But not all is lost. The consent requirement may be dispensed with in favour of free, prior and informed consultation. This approach would ensure that affected communities are free to voice their views without any form of coercion, intimidation or undue influence, that such consultations are in good faith and occur prior to the granting of rights to mine and that affected communities are provided with adequate information that takes into account their language and customs.

Moreover, this would ensure that the state retains sovereignty over the allocation of mining rights as well as being able to limit the possibility for individuals to halt mining activities.

Sabelo Ngubeni is a final-year law student at the University of the Witwatersrand

These are unprecedented times, and the role of media to tell and record the story of South Africa as it develops is more important than ever. But it comes at a cost. Advertisers are cancelling campaigns, and our live events have come to an abrupt halt. Our income has been slashed.

The Mail & Guardian is a proud news publisher with roots stretching back 35 years. We’ve survived thanks to the support of our readers, we will need you to help us get through this.

To help us ensure another 35 future years of fiercely independent journalism, please subscribe.

Sabelo Ngubeni
Guest Author
Advertisting

Stella set to retain her perks

Communication minister will keep Cabinet perks during her two months of special leave

Not a sweet deal, Mister

Mister Sweet workers say they will not risk their health, and the lives of others, to continue producing and packaging confectionaries

Covid-19 grounds Nigeria’s medical tourists

The country’s elites, including the president, travelled abroad for treatment but now they must use the country’s neglected health system

Nehawu launches urgent court bid over protective gear for health...

The health workers’ union says the government has rebuffed its attempts to meet about mitigating risks to workers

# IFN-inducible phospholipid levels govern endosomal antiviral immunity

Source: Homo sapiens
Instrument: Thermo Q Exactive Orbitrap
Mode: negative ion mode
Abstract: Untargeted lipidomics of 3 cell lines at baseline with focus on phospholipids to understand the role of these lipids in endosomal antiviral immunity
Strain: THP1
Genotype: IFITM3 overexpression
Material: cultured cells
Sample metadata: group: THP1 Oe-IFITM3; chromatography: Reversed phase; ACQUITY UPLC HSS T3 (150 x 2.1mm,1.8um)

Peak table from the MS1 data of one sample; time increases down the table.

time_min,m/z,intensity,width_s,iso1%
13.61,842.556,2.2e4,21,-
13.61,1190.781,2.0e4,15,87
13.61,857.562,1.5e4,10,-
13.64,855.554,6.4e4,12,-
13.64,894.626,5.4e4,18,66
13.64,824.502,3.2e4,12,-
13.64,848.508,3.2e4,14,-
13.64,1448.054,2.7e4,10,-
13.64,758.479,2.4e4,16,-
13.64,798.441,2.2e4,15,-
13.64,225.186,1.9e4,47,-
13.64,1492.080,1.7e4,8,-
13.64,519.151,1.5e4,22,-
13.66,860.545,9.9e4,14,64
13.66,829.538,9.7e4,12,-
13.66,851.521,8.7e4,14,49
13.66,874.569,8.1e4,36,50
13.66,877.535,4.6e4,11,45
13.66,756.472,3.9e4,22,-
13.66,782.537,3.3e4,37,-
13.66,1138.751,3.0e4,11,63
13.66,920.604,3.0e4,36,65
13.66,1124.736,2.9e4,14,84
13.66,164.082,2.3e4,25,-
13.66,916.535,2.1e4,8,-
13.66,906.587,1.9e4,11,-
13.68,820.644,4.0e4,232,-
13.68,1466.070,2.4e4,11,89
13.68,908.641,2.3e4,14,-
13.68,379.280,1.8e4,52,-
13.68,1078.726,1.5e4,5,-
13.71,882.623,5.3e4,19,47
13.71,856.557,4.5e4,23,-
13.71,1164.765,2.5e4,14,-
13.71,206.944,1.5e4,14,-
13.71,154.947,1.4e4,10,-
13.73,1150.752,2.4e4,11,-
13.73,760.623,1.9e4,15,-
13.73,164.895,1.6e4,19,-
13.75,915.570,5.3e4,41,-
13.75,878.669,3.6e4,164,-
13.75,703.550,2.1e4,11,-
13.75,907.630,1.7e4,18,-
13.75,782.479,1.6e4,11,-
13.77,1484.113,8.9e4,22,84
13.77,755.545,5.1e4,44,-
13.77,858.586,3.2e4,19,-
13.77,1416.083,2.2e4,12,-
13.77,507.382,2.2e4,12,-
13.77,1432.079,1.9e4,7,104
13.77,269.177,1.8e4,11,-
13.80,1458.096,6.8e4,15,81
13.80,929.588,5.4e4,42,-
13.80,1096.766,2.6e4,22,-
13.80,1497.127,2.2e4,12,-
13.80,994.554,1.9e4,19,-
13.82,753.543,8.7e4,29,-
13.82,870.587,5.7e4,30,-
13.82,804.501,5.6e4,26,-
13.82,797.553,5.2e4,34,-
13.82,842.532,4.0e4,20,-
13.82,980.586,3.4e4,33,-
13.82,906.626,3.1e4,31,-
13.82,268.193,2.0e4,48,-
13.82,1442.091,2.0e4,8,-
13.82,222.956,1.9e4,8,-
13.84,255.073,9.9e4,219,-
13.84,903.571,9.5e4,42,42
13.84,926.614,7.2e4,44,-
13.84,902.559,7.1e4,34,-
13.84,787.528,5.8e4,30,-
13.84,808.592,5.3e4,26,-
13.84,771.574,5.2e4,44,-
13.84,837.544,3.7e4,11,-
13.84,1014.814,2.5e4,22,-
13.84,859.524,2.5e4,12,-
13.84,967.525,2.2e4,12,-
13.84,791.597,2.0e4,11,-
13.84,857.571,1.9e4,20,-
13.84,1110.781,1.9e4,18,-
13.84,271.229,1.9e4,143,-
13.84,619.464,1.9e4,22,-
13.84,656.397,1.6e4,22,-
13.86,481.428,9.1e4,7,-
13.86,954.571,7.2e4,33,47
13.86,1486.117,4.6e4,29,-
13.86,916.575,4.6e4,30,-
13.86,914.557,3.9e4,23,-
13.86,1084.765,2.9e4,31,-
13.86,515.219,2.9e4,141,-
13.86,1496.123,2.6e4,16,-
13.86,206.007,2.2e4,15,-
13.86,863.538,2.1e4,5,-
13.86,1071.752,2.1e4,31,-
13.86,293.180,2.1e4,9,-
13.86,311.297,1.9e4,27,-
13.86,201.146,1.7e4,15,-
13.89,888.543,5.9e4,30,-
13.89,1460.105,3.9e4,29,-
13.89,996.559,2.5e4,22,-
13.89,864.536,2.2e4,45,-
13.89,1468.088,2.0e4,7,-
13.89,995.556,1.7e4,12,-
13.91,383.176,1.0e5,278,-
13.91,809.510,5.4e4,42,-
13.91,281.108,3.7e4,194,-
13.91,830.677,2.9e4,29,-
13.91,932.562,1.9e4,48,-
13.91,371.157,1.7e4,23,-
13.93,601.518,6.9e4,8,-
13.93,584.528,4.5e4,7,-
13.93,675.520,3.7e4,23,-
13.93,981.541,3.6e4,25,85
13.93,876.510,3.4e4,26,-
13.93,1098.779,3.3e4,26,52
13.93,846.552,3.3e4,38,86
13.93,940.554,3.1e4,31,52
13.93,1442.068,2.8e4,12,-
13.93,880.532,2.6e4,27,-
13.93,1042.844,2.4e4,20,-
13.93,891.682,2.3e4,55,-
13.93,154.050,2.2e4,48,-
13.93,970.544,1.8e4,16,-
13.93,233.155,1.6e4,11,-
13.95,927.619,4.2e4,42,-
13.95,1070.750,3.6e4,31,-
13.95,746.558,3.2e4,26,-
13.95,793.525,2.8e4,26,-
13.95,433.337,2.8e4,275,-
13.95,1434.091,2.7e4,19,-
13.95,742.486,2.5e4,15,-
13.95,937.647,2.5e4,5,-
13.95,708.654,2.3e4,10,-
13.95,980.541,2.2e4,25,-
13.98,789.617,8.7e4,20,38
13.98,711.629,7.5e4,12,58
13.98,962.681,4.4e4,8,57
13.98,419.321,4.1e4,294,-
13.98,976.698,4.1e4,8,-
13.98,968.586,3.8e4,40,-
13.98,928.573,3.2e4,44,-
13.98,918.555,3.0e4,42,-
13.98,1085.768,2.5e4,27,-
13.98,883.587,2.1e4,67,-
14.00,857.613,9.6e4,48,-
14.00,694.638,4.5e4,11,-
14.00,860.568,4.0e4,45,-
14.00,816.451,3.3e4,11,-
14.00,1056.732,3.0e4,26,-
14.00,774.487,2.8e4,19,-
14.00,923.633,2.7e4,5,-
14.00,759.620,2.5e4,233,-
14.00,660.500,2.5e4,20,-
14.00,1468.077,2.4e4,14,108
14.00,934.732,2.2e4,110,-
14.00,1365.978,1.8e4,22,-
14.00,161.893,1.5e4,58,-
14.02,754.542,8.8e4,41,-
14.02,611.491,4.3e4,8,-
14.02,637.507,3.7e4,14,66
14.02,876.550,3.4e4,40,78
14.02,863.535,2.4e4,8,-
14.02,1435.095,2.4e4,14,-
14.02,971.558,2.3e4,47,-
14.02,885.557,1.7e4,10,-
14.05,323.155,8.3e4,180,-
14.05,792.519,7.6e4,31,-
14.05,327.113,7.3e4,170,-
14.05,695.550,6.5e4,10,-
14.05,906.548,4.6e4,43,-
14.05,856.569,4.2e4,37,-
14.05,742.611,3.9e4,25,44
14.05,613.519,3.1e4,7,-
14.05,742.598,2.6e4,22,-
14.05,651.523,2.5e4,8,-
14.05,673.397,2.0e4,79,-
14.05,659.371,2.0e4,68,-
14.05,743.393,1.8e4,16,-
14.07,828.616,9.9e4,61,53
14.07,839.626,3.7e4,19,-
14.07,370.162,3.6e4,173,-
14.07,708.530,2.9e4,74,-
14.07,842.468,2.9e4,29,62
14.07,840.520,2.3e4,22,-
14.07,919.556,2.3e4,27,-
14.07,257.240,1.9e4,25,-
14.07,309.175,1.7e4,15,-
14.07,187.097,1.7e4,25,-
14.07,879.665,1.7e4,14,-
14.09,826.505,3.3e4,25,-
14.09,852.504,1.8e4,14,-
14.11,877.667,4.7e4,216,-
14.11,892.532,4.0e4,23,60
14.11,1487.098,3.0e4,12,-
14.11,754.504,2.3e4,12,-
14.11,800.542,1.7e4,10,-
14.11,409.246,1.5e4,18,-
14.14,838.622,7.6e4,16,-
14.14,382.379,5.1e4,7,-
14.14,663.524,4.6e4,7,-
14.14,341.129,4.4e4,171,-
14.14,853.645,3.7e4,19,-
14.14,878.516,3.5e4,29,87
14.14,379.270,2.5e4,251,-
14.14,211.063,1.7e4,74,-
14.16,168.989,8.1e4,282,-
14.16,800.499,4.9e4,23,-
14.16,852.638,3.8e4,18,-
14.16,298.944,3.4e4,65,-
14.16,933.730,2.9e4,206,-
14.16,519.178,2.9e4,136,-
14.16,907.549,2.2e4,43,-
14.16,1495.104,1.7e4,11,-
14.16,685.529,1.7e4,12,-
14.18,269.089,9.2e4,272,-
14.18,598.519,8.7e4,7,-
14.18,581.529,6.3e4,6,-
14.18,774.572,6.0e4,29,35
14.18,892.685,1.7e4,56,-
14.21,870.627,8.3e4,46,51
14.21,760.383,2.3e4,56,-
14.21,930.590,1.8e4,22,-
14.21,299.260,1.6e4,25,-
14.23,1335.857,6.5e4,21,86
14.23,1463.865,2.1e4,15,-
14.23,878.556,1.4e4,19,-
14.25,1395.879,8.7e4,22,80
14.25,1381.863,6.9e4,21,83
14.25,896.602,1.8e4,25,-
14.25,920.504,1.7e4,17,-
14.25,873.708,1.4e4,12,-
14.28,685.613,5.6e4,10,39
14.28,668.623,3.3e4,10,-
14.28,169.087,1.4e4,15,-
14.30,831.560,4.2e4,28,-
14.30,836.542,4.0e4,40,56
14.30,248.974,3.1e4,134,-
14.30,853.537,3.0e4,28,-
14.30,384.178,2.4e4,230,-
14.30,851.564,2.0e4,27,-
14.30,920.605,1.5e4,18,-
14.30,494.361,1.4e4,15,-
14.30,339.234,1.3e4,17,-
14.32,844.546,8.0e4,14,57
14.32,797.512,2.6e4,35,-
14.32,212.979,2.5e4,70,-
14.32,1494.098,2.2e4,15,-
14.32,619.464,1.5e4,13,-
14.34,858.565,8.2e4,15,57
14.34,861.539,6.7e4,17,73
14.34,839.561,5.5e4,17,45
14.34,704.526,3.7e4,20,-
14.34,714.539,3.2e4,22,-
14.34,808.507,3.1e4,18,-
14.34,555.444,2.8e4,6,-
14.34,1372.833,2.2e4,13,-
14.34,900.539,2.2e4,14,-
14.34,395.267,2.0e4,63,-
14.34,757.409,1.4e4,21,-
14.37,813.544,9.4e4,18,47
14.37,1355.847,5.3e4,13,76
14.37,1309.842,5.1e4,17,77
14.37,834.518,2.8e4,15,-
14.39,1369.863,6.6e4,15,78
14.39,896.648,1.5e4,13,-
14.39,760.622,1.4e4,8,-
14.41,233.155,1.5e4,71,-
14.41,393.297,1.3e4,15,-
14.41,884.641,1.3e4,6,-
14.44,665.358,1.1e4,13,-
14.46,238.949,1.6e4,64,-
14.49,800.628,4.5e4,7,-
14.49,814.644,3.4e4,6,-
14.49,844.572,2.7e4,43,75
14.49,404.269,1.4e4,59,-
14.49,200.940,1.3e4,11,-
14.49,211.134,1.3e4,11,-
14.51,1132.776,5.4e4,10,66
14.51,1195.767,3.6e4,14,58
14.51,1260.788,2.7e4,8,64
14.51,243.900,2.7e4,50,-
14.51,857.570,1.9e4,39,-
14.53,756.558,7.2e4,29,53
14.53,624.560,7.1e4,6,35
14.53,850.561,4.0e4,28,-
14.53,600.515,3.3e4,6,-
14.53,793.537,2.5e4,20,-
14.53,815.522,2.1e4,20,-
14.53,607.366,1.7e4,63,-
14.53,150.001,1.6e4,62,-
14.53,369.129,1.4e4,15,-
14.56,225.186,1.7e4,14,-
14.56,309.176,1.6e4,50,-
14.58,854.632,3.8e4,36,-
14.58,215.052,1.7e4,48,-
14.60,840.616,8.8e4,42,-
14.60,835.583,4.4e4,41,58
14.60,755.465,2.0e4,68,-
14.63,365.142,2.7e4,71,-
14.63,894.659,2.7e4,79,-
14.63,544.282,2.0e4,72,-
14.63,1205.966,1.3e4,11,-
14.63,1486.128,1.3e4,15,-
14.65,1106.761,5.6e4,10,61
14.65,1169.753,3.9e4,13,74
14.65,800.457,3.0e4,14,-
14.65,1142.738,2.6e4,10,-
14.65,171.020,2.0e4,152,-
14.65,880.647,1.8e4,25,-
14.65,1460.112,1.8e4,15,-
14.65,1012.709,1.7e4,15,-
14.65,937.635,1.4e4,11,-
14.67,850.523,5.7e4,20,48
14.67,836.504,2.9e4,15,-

Press Releases

Rahima Moosa Hospital nursing college introduces no-touch facial recognition access system

The new system allows the hospital to enrol people’s faces immediately, using artificial intelligence, and integrates easily with existing access control infrastructure, including card readers and biometrics

Everyone’s talking about it. Even Kentucky

Earlier this year South African fried chicken fast-food chain, Chicken Licken®, launched a campaign for their wallet-friendly EasyBucks® meals, based on the idea of ‘Everyone’s talking about it.’

New energy mix on the cards

REI4P already has and will continue to yield thousands of employment opportunities

The online value of executive education in a Covid-19 world

Executive education courses further develop the skills of leaders in the workplace

Sisa Ntshona urges everyone to stay home, and consider travelling later

Sisa Ntshona has urged everyone to limit their movements in line with government’s request

SAB Zenzele’s special AGM postponed until further notice

An arrangement has been announced for shareholders and retailers to receive a 77.5% cash payout

20th Edition of the National Teaching Awards

Teachers are seldom recognised but they are indispensable to the country's education system

Awards affirm the vital work that teachers do

Government is committed to empowering South Africa’s teachers with skills, knowledge and techniques for a changing world